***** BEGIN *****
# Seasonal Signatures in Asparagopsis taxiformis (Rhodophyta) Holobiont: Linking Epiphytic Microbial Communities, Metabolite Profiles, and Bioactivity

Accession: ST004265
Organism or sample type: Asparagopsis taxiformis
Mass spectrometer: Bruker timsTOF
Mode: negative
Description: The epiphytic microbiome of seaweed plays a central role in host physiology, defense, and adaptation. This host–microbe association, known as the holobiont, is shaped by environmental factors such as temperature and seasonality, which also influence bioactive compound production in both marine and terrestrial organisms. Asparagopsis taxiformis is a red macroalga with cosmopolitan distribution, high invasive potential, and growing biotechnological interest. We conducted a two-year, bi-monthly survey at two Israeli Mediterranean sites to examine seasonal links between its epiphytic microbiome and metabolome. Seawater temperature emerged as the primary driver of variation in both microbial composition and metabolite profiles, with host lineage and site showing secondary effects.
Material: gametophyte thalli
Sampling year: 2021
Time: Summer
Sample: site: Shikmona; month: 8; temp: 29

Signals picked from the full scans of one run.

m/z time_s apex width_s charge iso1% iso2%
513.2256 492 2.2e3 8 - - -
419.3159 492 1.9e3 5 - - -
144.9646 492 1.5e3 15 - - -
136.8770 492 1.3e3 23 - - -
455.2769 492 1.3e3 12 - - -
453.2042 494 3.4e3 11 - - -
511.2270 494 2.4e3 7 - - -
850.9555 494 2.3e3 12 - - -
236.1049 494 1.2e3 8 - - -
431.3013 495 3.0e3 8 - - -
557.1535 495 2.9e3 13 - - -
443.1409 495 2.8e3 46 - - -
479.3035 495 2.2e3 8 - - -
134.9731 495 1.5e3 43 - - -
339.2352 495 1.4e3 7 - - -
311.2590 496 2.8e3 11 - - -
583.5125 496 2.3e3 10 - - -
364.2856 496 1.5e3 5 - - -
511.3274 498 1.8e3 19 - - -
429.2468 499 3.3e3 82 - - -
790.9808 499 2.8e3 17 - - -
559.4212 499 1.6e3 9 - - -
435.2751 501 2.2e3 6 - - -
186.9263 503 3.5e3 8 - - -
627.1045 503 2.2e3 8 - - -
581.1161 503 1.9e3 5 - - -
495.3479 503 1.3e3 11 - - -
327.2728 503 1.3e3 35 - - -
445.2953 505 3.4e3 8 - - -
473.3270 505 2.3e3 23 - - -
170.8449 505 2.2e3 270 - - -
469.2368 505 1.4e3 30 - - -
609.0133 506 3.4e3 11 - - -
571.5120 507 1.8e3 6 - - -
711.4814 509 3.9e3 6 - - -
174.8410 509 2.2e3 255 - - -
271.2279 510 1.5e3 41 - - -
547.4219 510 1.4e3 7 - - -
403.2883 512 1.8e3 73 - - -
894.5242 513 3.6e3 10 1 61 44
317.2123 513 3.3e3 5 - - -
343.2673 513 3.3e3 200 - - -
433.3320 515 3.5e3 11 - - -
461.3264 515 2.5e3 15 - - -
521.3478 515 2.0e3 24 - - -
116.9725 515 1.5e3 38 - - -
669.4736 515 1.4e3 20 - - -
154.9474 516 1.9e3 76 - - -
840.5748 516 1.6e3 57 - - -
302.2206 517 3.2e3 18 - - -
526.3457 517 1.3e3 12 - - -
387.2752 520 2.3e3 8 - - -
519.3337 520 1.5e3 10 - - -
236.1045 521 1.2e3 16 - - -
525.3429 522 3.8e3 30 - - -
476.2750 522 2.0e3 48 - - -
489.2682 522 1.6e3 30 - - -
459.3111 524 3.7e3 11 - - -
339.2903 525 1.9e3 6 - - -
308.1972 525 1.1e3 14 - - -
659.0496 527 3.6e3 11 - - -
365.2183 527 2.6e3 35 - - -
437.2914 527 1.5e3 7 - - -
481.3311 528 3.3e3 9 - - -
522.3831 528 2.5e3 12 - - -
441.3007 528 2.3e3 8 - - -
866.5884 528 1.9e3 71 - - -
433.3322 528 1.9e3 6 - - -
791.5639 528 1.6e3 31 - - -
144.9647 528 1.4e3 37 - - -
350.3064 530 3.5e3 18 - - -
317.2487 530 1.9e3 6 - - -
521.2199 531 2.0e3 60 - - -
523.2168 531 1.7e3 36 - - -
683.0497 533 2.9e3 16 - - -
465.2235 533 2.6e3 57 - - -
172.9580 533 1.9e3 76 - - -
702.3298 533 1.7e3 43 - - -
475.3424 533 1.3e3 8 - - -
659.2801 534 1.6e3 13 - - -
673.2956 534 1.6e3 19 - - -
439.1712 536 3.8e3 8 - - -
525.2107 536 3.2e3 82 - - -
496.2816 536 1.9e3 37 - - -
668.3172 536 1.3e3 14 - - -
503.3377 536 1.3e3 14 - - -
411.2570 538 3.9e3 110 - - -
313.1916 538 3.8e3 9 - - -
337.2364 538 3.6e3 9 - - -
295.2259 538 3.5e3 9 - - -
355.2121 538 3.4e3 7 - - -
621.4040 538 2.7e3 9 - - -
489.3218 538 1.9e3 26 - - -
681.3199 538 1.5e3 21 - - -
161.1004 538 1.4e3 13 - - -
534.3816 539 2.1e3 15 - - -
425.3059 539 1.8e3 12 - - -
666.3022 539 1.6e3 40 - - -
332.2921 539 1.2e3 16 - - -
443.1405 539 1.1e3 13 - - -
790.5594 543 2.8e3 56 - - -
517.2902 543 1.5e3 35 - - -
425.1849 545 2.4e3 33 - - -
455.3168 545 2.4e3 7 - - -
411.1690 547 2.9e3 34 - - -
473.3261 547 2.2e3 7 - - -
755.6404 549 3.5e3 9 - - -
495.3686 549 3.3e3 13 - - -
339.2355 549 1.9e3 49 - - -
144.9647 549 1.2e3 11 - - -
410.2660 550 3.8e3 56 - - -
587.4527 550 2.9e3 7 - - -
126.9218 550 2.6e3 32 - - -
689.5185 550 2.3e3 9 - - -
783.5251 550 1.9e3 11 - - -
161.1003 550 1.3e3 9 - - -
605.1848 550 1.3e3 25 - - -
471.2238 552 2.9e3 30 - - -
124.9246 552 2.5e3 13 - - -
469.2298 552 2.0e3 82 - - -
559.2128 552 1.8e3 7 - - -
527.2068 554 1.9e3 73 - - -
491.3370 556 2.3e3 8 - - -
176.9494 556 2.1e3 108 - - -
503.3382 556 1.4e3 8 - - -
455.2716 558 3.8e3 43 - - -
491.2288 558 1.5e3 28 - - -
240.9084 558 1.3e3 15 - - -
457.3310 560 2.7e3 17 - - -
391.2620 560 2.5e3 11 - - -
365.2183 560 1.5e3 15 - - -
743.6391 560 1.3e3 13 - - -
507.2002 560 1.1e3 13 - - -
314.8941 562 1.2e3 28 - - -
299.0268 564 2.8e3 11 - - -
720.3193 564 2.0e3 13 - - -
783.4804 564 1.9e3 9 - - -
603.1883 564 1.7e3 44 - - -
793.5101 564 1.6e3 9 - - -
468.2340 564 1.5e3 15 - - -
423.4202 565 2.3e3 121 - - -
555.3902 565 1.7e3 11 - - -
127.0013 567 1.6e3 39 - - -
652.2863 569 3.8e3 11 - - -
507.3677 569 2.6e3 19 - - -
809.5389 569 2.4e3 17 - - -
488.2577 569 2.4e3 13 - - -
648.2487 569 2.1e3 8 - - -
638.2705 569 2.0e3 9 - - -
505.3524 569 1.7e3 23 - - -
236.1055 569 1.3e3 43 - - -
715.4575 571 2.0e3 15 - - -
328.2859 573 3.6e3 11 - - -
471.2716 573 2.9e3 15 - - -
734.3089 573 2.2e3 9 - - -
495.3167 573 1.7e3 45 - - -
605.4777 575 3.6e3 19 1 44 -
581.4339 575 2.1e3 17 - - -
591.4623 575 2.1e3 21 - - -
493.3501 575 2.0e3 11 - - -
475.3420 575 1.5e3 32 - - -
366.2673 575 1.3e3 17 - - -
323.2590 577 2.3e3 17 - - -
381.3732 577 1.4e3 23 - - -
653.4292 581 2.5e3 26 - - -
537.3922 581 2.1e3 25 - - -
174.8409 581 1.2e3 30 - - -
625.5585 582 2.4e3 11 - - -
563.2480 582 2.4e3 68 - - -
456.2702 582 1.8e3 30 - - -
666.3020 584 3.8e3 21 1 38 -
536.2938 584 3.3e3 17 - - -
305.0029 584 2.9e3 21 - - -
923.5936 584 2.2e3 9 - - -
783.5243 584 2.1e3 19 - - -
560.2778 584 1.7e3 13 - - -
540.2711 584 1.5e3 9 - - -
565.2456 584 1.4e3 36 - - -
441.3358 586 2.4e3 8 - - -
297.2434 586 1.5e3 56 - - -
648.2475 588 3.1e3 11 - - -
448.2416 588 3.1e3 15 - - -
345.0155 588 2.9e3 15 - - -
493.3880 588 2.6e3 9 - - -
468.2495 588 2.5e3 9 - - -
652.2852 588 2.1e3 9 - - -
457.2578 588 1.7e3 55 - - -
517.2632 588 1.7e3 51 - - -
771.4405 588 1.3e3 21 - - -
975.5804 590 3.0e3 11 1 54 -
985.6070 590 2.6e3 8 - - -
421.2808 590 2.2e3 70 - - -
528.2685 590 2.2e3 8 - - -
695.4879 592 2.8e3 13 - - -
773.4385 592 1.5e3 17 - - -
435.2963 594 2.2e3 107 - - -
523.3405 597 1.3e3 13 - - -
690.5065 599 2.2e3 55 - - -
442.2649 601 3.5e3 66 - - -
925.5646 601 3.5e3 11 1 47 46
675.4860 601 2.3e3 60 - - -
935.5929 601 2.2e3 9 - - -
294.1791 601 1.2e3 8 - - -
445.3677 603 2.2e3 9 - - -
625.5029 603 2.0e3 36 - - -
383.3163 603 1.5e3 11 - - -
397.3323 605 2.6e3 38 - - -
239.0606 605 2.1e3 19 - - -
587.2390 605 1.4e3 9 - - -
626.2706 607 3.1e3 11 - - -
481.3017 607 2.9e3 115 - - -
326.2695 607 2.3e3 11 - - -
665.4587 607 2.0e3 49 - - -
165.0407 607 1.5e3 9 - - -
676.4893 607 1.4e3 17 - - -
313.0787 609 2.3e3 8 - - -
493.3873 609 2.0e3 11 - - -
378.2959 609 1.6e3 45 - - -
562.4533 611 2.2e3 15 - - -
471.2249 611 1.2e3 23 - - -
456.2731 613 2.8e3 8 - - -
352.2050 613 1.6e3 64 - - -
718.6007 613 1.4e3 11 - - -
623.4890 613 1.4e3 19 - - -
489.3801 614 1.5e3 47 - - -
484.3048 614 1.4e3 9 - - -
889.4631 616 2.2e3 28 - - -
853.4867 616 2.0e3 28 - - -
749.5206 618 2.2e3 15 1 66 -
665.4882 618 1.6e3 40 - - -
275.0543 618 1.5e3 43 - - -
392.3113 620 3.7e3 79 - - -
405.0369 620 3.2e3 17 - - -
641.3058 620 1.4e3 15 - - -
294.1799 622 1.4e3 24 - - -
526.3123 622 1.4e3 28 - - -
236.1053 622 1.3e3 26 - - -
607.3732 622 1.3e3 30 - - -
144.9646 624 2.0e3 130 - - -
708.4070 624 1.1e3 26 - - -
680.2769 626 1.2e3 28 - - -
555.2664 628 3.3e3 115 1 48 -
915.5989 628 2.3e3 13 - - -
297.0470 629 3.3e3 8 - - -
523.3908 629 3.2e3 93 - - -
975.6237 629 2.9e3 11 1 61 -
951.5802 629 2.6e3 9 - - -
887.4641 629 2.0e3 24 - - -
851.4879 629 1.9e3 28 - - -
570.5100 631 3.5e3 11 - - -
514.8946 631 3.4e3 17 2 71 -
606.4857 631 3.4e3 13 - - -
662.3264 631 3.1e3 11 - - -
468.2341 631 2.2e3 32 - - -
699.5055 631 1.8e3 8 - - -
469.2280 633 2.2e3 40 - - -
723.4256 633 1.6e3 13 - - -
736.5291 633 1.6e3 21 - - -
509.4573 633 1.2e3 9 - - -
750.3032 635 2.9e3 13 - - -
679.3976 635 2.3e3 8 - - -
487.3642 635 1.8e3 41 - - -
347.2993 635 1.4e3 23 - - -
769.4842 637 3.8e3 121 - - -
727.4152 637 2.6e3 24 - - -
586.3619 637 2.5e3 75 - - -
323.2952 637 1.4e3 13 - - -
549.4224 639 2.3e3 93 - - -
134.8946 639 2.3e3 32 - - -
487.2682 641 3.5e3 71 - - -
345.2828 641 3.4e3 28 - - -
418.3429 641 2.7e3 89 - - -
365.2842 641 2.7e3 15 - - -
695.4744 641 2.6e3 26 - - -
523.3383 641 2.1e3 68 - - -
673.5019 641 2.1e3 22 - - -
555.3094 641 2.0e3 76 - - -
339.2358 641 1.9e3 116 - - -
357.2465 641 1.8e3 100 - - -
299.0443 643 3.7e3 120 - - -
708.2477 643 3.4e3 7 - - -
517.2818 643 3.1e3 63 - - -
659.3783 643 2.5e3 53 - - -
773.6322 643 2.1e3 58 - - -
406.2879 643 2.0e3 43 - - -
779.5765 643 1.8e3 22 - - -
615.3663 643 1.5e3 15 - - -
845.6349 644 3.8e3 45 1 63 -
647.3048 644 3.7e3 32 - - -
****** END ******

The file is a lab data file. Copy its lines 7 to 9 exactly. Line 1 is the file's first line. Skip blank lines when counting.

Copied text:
Material: gametophyte thalli
Sampling year: 2021
Time: Summer